by Todd Neeley, DTN Staff Reporter
OMAHA (DTN) — The U.S. House Energy and Commerce Committee on Wednesday passed a bill to prevent EPA from regulating farm dust, sending the measure to the full House for a vote.
The Farm Dust Regulation Prevention Act of 2011, sponsored by Rep. Kristi Noem, R-S.D., has more than 100 co-sponsors and attempts to define what it calls “nuisance dust” that is subject to regulation at state and local levels.
EPA and members of Congress have disagreed about whether the agency has the authority to regulate — or already is regulating — farm dust or particulate matter. EPA officials have told lawmakers that National Ambient Air Quality standards are not aimed at agriculture or any one industry in particular. Still, Congress has continued on with the legislation.
If the bill becomes law, EPA would still have authority to regulate nuisance dust only if local governments are unable to do so effectively.
The act defines nuisance dust as that “generated from natural sources, unpaved roads, agricultural activities, earth moving, or other activities typically conducted in rural areas; or consisting primarily of soil, other natural or biological materials, windblown dust, or some combination thereof.”
The National Cattlemen’s Beef Association’s Deputy Environmental Counsel Ashley Lyon said in a statement that the legislation is a step toward making regulatory agencies accountable.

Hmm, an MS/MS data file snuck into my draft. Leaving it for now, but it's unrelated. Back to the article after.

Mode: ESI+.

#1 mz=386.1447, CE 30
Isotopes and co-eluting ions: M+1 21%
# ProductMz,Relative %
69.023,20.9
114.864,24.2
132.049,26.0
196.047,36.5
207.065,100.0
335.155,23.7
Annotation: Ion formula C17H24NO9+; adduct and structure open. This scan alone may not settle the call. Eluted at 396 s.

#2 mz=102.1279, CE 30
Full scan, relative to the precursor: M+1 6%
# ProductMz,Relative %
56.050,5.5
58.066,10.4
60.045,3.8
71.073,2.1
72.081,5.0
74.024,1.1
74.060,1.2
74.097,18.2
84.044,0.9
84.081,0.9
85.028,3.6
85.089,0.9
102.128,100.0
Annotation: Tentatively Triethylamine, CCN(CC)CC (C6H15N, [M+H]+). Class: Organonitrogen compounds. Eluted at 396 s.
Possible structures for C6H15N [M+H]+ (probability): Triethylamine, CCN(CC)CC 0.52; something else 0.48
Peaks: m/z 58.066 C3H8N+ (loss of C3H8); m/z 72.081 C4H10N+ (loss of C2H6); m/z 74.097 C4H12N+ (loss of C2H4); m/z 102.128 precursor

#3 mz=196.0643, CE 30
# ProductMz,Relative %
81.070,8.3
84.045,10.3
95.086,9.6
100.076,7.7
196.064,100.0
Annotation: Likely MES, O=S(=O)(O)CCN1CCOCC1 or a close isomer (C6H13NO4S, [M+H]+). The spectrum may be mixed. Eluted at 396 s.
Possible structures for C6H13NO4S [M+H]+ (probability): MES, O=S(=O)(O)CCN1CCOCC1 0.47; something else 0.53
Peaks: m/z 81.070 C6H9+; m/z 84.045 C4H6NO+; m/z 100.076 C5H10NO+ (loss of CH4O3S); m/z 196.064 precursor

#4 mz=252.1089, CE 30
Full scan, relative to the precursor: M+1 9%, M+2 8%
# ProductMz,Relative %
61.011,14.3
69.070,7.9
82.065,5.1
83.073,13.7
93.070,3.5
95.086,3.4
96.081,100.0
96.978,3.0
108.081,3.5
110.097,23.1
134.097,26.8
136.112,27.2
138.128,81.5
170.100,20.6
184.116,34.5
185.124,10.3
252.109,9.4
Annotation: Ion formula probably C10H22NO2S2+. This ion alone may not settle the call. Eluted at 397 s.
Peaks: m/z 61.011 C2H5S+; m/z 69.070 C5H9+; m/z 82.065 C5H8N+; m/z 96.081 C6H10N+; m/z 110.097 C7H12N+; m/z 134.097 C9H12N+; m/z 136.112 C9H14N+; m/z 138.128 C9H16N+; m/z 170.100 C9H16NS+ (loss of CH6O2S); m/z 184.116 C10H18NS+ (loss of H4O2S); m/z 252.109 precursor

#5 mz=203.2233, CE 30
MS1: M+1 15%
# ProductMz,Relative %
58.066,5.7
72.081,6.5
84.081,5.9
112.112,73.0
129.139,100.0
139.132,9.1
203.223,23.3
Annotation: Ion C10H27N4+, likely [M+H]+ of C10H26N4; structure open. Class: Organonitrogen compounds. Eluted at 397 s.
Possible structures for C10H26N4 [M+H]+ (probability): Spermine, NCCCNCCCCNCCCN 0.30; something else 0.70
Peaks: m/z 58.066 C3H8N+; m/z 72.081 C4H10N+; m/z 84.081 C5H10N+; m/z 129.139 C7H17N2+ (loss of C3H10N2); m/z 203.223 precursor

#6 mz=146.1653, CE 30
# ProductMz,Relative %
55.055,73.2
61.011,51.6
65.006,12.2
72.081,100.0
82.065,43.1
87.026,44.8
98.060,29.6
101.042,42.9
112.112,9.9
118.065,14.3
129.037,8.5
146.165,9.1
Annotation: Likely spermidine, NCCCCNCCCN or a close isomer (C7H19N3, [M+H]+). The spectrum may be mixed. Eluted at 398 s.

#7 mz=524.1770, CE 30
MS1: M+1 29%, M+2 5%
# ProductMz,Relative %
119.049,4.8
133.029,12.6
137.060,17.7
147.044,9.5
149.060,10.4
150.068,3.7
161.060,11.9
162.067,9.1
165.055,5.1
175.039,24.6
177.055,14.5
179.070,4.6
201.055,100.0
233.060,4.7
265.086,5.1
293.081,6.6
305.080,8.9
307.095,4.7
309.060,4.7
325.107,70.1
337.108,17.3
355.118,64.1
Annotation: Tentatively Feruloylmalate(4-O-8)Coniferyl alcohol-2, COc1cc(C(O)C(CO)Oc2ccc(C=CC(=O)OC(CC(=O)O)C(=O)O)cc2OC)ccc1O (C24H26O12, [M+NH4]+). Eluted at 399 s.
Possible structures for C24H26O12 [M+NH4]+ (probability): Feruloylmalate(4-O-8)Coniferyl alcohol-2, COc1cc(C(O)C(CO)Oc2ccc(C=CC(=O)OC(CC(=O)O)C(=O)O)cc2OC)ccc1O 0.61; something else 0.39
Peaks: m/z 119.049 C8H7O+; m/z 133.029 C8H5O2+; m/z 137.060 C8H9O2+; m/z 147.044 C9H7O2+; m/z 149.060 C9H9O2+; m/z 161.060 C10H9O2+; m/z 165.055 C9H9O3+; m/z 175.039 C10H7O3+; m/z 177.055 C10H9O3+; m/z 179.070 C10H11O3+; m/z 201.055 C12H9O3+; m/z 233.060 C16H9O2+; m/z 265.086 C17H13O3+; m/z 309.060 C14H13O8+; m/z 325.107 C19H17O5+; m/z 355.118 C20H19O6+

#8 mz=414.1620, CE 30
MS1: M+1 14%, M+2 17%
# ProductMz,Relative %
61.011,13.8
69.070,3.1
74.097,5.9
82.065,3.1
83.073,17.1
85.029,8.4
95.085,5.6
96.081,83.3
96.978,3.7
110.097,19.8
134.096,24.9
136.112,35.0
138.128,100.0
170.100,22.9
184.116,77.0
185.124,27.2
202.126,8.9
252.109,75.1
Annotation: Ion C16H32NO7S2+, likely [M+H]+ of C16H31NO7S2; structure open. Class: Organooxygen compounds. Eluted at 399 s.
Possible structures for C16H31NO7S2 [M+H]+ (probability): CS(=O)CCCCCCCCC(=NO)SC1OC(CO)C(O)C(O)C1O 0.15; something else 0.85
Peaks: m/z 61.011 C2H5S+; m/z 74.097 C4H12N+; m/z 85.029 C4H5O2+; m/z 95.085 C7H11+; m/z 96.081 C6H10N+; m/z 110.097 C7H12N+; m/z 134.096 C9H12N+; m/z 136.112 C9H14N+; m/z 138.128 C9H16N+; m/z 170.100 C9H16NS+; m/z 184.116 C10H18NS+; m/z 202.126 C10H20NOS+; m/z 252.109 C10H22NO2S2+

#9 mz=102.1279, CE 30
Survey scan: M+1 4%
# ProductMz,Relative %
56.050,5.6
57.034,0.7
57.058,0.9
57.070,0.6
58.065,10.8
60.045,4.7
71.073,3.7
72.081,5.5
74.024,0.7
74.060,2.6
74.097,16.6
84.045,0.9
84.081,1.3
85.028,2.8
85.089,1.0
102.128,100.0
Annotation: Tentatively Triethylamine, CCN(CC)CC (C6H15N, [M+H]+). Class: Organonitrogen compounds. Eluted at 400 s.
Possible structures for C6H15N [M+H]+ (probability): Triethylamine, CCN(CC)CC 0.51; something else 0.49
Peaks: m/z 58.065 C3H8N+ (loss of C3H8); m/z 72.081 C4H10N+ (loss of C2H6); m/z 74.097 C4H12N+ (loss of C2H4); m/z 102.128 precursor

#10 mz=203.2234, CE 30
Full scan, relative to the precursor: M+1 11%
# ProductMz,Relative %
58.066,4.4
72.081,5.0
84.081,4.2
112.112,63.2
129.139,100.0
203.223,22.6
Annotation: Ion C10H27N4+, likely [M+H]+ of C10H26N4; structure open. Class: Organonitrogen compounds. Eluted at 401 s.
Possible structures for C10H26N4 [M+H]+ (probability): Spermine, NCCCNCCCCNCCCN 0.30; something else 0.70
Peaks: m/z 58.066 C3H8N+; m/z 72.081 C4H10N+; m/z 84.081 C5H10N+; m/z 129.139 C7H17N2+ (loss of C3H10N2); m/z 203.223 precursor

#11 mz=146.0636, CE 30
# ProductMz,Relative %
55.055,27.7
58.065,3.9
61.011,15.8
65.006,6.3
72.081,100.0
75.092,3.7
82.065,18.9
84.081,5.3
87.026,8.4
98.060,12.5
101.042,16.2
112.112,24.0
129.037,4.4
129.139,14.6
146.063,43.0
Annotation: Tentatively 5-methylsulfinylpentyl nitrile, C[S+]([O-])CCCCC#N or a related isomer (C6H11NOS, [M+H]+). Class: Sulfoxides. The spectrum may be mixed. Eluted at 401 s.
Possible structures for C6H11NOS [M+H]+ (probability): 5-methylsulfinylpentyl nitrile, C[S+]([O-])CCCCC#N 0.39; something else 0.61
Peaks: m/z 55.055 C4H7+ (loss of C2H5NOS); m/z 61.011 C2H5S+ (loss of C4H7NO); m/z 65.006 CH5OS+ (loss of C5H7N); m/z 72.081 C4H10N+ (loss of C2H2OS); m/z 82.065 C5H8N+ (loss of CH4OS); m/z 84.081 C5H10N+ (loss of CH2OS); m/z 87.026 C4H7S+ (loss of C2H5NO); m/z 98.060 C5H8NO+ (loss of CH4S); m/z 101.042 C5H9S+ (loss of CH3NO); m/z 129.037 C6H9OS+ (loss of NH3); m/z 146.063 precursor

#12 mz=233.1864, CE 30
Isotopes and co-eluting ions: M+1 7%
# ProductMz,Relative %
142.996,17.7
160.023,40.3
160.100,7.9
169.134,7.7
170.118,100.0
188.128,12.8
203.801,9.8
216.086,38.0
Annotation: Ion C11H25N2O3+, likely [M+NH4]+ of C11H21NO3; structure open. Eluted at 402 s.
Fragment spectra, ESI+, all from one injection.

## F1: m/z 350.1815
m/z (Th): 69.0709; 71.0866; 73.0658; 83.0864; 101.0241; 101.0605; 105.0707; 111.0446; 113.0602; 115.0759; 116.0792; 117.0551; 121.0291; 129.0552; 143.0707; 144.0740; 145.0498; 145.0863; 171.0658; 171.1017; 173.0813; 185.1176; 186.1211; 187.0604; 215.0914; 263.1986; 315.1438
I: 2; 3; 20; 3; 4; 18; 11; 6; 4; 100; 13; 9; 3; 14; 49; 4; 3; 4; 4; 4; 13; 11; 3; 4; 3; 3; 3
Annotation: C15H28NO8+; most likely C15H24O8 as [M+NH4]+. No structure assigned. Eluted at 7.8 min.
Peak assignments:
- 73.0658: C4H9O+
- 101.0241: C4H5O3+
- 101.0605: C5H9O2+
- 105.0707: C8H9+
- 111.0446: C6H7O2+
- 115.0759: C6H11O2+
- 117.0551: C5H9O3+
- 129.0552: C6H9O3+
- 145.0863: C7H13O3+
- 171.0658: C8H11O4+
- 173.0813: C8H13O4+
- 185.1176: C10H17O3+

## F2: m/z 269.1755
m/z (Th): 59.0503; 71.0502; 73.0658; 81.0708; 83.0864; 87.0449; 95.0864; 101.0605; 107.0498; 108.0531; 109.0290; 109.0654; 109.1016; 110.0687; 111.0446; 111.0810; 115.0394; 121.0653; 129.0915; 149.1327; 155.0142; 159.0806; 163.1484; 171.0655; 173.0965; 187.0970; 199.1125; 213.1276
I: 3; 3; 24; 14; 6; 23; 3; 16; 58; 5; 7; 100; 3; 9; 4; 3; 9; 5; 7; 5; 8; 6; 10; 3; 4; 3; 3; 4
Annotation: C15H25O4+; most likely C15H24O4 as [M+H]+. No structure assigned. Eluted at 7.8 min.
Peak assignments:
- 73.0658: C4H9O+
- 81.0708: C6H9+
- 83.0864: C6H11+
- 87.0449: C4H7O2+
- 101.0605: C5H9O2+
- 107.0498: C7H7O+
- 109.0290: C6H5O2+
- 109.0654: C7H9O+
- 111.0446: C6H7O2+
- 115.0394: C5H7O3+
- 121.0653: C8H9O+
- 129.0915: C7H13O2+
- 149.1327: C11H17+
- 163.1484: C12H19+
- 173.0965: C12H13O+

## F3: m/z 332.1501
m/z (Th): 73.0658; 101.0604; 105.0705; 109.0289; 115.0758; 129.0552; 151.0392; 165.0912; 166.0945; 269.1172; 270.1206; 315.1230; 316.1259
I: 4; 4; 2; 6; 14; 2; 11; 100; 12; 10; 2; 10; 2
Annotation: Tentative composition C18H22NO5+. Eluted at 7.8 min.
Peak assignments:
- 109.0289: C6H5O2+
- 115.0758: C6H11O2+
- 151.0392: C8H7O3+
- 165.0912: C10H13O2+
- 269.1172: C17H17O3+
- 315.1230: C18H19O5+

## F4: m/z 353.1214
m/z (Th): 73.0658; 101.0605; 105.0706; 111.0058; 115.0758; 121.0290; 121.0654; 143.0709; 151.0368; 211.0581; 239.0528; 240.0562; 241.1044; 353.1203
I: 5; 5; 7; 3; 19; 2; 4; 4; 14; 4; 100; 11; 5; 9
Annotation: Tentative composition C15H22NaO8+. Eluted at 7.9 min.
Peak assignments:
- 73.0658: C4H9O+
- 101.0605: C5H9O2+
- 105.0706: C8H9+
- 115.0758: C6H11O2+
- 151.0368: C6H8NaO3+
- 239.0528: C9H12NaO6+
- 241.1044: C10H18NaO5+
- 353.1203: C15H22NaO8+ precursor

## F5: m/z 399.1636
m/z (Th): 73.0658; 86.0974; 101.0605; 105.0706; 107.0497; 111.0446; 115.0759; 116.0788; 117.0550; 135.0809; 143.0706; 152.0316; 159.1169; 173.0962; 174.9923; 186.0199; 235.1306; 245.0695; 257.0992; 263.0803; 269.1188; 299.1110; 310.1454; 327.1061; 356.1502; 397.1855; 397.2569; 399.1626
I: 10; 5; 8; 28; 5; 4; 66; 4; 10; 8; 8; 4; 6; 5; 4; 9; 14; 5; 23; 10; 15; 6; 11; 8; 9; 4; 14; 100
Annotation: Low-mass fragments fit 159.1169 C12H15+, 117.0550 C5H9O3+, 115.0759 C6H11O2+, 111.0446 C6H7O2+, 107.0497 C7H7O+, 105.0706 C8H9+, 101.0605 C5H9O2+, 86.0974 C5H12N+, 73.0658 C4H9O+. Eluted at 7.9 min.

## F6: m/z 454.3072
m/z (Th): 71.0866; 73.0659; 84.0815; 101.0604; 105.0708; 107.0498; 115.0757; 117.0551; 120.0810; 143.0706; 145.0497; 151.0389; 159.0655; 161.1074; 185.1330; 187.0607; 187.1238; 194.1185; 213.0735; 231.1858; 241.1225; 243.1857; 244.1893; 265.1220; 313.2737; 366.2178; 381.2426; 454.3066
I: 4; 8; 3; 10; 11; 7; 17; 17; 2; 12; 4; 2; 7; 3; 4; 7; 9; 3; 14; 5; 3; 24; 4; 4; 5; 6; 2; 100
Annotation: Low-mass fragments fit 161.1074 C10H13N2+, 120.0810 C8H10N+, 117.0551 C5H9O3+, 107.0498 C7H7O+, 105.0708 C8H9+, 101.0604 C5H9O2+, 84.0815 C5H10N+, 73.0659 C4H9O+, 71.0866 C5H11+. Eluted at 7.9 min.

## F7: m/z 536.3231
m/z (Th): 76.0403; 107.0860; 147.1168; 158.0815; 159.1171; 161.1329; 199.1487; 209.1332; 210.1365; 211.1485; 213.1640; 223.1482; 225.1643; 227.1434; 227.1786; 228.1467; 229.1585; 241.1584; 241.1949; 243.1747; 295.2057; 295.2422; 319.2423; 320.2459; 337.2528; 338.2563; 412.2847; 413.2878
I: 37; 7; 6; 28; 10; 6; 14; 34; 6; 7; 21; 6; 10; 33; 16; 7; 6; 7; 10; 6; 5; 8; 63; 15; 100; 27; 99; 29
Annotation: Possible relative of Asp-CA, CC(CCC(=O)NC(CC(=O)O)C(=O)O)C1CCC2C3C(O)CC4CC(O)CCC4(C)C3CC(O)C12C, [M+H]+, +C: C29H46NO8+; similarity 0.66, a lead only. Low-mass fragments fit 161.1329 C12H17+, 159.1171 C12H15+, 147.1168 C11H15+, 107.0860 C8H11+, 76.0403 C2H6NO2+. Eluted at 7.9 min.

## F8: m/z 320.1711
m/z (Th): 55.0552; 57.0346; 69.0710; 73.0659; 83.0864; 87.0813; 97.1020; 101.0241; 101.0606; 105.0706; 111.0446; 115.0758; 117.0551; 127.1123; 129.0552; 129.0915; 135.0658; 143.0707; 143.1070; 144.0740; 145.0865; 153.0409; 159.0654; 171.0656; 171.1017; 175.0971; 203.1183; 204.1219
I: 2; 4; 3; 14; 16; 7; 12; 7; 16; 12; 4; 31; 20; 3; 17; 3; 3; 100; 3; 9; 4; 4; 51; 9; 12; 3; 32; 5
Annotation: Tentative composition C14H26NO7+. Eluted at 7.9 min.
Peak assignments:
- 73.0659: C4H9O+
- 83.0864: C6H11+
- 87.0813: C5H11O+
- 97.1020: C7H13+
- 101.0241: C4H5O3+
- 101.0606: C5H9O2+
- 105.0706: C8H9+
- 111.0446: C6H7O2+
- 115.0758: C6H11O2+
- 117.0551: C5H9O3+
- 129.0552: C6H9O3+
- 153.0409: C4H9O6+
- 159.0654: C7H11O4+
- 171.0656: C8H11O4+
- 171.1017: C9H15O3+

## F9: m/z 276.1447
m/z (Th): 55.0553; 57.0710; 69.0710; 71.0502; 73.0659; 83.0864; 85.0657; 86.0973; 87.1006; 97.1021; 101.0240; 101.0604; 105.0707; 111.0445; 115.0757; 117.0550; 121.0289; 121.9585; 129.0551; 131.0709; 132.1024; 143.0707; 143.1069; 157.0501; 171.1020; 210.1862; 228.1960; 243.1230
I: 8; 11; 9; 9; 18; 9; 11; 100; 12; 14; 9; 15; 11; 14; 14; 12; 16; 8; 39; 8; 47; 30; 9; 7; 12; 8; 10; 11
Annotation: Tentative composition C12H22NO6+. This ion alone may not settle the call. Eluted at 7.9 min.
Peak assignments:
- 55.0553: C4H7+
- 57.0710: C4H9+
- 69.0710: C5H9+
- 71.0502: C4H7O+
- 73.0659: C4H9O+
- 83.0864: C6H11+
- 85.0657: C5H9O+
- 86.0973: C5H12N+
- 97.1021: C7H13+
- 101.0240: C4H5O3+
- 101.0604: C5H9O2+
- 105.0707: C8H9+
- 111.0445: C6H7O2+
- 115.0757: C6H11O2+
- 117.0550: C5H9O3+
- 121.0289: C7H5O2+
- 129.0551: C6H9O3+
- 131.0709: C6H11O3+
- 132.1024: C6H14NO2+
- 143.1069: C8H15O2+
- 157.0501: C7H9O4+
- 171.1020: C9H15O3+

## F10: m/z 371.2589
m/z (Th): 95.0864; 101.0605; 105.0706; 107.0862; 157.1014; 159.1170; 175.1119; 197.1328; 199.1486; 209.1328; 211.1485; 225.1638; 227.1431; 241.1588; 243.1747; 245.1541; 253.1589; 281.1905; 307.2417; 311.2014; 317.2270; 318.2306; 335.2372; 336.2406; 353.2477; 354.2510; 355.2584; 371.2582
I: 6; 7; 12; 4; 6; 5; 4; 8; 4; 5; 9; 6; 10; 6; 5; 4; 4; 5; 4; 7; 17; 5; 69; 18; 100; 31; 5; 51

“Allowing federal agencies to continue regulating farmers and ranchers to the point of no return is not something we will sit by and allow to happen,” she said. “We have to bring some accountability to regulatory agencies. They must be aware of the economic impact their actions are having on farm and ranch families throughout the country.”
During an October hearing in the House, Gina McCarthy, assistant administrator for air and radiation at EPA, said the definition of farm dust in the act is too “broad” and would legally preclude EPA from enforcing particulate matter standards on polluters in rural areas including power plants, ethanol plants and other industrial operators.
The current particulate matter standard was put in place by the Reagan administration in 1987. Currently there are 41 counties in nonattainment areas, primarily in California and Arizona, where many farmers and ranchers are required to take actions to reduce dust from their operations.
The same bill was introduced in the U.S. Senate by Sens. Mike Johanns, R-Neb., and Charles Grassley, R-Iowa, and has support from 26 senators.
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Posted with DTN Permission by Haylie Shipp